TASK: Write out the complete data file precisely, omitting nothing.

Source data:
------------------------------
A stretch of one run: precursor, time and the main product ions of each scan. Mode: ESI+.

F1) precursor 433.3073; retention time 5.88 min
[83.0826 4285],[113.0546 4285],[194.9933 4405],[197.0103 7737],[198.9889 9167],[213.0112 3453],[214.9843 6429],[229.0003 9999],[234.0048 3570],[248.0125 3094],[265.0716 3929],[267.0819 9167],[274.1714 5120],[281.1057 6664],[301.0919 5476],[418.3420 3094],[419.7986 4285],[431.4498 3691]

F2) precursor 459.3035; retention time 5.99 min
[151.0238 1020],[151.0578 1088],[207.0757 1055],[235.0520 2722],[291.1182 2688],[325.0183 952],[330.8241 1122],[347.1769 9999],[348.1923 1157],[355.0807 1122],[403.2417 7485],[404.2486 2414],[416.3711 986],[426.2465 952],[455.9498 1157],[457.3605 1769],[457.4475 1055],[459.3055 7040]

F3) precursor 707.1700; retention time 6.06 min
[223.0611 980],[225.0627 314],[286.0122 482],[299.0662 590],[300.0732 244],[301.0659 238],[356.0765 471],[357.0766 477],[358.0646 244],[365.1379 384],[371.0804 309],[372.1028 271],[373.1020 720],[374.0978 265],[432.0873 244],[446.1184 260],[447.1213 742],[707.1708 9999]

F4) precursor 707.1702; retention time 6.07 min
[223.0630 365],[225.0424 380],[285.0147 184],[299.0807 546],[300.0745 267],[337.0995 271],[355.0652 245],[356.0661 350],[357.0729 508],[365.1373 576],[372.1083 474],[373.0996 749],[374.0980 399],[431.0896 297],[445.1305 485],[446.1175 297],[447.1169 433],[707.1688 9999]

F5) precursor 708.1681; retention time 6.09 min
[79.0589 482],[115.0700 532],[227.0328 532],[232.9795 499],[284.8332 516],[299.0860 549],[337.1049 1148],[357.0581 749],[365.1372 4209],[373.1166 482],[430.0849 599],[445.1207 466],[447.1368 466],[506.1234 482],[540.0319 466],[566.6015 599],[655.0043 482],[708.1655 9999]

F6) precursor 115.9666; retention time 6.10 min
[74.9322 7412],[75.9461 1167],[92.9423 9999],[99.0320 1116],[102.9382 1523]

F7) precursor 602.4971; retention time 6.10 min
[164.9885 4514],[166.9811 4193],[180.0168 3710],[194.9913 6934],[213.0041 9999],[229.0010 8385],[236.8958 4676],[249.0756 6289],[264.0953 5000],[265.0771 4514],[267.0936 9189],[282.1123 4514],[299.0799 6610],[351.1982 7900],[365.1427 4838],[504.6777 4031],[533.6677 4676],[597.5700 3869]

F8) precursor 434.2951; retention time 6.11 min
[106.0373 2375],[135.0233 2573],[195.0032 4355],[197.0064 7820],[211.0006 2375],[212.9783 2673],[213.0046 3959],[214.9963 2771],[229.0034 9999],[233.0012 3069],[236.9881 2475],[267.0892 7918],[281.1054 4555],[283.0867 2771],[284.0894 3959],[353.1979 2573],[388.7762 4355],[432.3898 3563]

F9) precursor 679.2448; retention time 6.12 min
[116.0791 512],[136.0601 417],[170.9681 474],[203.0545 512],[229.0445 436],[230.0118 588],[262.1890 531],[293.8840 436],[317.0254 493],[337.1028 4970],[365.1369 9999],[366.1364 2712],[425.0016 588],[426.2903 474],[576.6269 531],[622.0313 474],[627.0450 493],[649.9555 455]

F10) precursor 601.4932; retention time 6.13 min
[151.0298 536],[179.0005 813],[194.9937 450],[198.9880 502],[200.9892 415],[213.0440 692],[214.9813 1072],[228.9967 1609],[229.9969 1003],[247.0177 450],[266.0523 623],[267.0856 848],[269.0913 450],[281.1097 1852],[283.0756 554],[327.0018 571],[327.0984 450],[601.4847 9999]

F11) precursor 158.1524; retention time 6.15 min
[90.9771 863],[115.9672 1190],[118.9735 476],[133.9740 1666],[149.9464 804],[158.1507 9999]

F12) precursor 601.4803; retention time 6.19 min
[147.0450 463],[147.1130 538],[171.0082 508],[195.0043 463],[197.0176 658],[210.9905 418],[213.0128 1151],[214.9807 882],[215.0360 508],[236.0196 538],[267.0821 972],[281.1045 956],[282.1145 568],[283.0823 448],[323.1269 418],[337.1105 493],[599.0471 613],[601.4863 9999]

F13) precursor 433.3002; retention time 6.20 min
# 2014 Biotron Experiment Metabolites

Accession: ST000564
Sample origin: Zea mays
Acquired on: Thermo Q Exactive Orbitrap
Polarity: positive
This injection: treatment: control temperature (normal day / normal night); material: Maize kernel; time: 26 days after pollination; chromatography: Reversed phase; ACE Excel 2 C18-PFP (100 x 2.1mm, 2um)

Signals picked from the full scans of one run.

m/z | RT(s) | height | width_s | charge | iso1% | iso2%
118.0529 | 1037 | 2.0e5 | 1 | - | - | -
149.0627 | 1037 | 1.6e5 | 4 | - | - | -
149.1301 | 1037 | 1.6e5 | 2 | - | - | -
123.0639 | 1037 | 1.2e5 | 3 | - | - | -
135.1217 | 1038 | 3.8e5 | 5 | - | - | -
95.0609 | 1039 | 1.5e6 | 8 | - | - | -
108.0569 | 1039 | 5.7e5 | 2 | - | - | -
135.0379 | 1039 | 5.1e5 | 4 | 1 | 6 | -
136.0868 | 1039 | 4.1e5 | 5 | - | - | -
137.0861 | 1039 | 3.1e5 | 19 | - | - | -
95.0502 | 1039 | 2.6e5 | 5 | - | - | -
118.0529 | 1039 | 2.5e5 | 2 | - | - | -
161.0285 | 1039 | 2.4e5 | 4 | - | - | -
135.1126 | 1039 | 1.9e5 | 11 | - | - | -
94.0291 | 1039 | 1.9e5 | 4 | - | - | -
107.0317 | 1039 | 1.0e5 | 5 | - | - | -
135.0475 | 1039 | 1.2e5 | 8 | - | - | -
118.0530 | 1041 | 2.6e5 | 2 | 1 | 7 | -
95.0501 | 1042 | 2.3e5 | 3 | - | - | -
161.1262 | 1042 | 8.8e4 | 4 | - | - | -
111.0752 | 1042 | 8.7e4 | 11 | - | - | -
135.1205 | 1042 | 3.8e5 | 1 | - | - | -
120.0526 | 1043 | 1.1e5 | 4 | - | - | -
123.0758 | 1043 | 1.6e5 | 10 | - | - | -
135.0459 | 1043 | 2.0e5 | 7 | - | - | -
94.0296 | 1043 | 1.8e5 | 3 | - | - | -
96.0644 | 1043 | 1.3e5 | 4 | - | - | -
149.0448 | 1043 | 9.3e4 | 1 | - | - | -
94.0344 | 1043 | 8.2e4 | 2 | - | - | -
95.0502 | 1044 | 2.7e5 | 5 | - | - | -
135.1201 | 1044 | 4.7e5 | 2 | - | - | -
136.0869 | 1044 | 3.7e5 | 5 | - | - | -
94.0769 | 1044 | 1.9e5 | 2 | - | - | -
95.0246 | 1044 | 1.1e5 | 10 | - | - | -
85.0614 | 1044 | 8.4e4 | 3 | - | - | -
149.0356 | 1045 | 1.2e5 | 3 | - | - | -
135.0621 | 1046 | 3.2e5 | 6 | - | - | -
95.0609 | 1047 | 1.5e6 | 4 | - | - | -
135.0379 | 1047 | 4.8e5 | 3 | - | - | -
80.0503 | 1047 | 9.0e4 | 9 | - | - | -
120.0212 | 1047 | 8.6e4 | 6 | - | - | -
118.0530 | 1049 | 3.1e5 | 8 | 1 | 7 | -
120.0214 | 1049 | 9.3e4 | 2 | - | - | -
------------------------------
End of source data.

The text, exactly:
A stretch of one run: precursor, time and the main product ions of each scan. Mode: ESI+.

F1) precursor 433.3073; retention time 5.88 min
[83.0826 4285],[113.0546 4285],[194.9933 4405],[197.0103 7737],[198.9889 9167],[213.0112 3453],[214.9843 6429],[229.0003 9999],[234.0048 3570],[248.0125 3094],[265.0716 3929],[267.0819 9167],[274.1714 5120],[281.1057 6664],[301.0919 5476],[418.3420 3094],[419.7986 4285],[431.4498 3691]

F2) precursor 459.3035; retention time 5.99 min
[151.0238 1020],[151.0578 1088],[207.0757 1055],[235.0520 2722],[291.1182 2688],[325.0183 952],[330.8241 1122],[347.1769 9999],[348.1923 1157],[355.0807 1122],[403.2417 7485],[404.2486 2414],[416.3711 986],[426.2465 952],[455.9498 1157],[457.3605 1769],[457.4475 1055],[459.3055 7040]

F3) precursor 707.1700; retention time 6.06 min
[223.0611 980],[225.0627 314],[286.0122 482],[299.0662 590],[300.0732 244],[301.0659 238],[356.0765 471],[357.0766 477],[358.0646 244],[365.1379 384],[371.0804 309],[372.1028 271],[373.1020 720],[374.0978 265],[432.0873 244],[446.1184 260],[447.1213 742],[707.1708 9999]

F4) precursor 707.1702; retention time 6.07 min
[223.0630 365],[225.0424 380],[285.0147 184],[299.0807 546],[300.0745 267],[337.0995 271],[355.0652 245],[356.0661 350],[357.0729 508],[365.1373 576],[372.1083 474],[373.0996 749],[374.0980 399],[431.0896 297],[445.1305 485],[446.1175 297],[447.1169 433],[707.1688 9999]

F5) precursor 708.1681; retention time 6.09 min
[79.0589 482],[115.0700 532],[227.0328 532],[232.9795 499],[284.8332 516],[299.0860 549],[337.1049 1148],[357.0581 749],[365.1372 4209],[373.1166 482],[430.0849 599],[445.1207 466],[447.1368 466],[506.1234 482],[540.0319 466],[566.6015 599],[655.0043 482],[708.1655 9999]

F6) precursor 115.9666; retention time 6.10 min
[74.9322 7412],[75.9461 1167],[92.9423 9999],[99.0320 1116],[102.9382 1523]

F7) precursor 602.4971; retention time 6.10 min
[164.9885 4514],[166.9811 4193],[180.0168 3710],[194.9913 6934],[213.0041 9999],[229.0010 8385],[236.8958 4676],[249.0756 6289],[264.0953 5000],[265.0771 4514],[267.0936 9189],[282.1123 4514],[299.0799 6610],[351.1982 7900],[365.1427 4838],[504.6777 4031],[533.6677 4676],[597.5700 3869]

F8) precursor 434.2951; retention time 6.11 min
[106.0373 2375],[135.0233 2573],[195.0032 4355],[197.0064 7820],[211.0006 2375],[212.9783 2673],[213.0046 3959],[214.9963 2771],[229.0034 9999],[233.0012 3069],[236.9881 2475],[267.0892 7918],[281.1054 4555],[283.0867 2771],[284.0894 3959],[353.1979 2573],[388.7762 4355],[432.3898 3563]

F9) precursor 679.2448; retention time 6.12 min
[116.0791 512],[136.0601 417],[170.9681 474],[203.0545 512],[229.0445 436],[230.0118 588],[262.1890 531],[293.8840 436],[317.0254 493],[337.1028 4970],[365.1369 9999],[366.1364 2712],[425.0016 588],[426.2903 474],[576.6269 531],[622.0313 474],[627.0450 493],[649.9555 455]

F10) precursor 601.4932; retention time 6.13 min
[151.0298 536],[179.0005 813],[194.9937 450],[198.9880 502],[200.9892 415],[213.0440 692],[214.9813 1072],[228.9967 1609],[229.9969 1003],[247.0177 450],[266.0523 623],[267.0856 848],[269.0913 450],[281.1097 1852],[283.0756 554],[327.0018 571],[327.0984 450],[601.4847 9999]

F11) precursor 158.1524; retention time 6.15 min
[90.9771 863],[115.9672 1190],[118.9735 476],[133.9740 1666],[149.9464 804],[158.1507 9999]

F12) precursor 601.4803; retention time 6.19 min
[147.0450 463],[147.1130 538],[171.0082 508],[195.0043 463],[197.0176 658],[210.9905 418],[213.0128 1151],[214.9807 882],[215.0360 508],[236.0196 538],[267.0821 972],[281.1045 956],[282.1145 568],[283.0823 448],[323.1269 418],[337.1105 493],[599.0471 613],[601.4863 9999]

F13) precursor 433.3002; retention time 6.20 min
# 2014 Biotron Experiment Metabolites

Accession: ST000564
Sample origin: Zea mays
Acquired on: Thermo Q Exactive Orbitrap
Polarity: positive
This injection: treatment: control temperature (normal day / normal night); material: Maize kernel; time: 26 days after pollination; chromatography: Reversed phase; ACE Excel 2 C18-PFP (100 x 2.1mm, 2um)

Signals picked from the full scans of one run.

m/z | RT(s) | height | width_s | charge | iso1% | iso2%
118.0529 | 1037 | 2.0e5 | 1 | - | - | -
149.0627 | 1037 | 1.6e5 | 4 | - | - | -
149.1301 | 1037 | 1.6e5 | 2 | - | - | -
123.0639 | 1037 | 1.2e5 | 3 | - | - | -
135.1217 | 1038 | 3.8e5 | 5 | - | - | -
95.0609 | 1039 | 1.5e6 | 8 | - | - | -
108.0569 | 1039 | 5.7e5 | 2 | - | - | -
135.0379 | 1039 | 5.1e5 | 4 | 1 | 6 | -
136.0868 | 1039 | 4.1e5 | 5 | - | - | -
137.0861 | 1039 | 3.1e5 | 19 | - | - | -
95.0502 | 1039 | 2.6e5 | 5 | - | - | -
118.0529 | 1039 | 2.5e5 | 2 | - | - | -
161.0285 | 1039 | 2.4e5 | 4 | - | - | -
135.1126 | 1039 | 1.9e5 | 11 | - | - | -
94.0291 | 1039 | 1.9e5 | 4 | - | - | -
107.0317 | 1039 | 1.0e5 | 5 | - | - | -
135.0475 | 1039 | 1.2e5 | 8 | - | - | -
118.0530 | 1041 | 2.6e5 | 2 | 1 | 7 | -
95.0501 | 1042 | 2.3e5 | 3 | - | - | -
161.1262 | 1042 | 8.8e4 | 4 | - | - | -
111.0752 | 1042 | 8.7e4 | 11 | - | - | -
135.1205 | 1042 | 3.8e5 | 1 | - | - | -
120.0526 | 1043 | 1.1e5 | 4 | - | - | -
123.0758 | 1043 | 1.6e5 | 10 | - | - | -
135.0459 | 1043 | 2.0e5 | 7 | - | - | -
94.0296 | 1043 | 1.8e5 | 3 | - | - | -
96.0644 | 1043 | 1.3e5 | 4 | - | - | -
149.0448 | 1043 | 9.3e4 | 1 | - | - | -
94.0344 | 1043 | 8.2e4 | 2 | - | - | -
95.0502 | 1044 | 2.7e5 | 5 | - | - | -
135.1201 | 1044 | 4.7e5 | 2 | - | - | -
136.0869 | 1044 | 3.7e5 | 5 | - | - | -
94.0769 | 1044 | 1.9e5 | 2 | - | - | -
95.0246 | 1044 | 1.1e5 | 10 | - | - | -
85.0614 | 1044 | 8.4e4 | 3 | - | - | -
149.0356 | 1045 | 1.2e5 | 3 | - | - | -
135.0621 | 1046 | 3.2e5 | 6 | - | - | -
95.0609 | 1047 | 1.5e6 | 4 | - | - | -
135.0379 | 1047 | 4.8e5 | 3 | - | - | -
80.0503 | 1047 | 9.0e4 | 9 | - | - | -
120.0212 | 1047 | 8.6e4 | 6 | - | - | -
118.0530 | 1049 | 3.1e5 | 8 | 1 | 7 | -
120.0214 | 1049 | 9.3e4 | 2 | - | - | -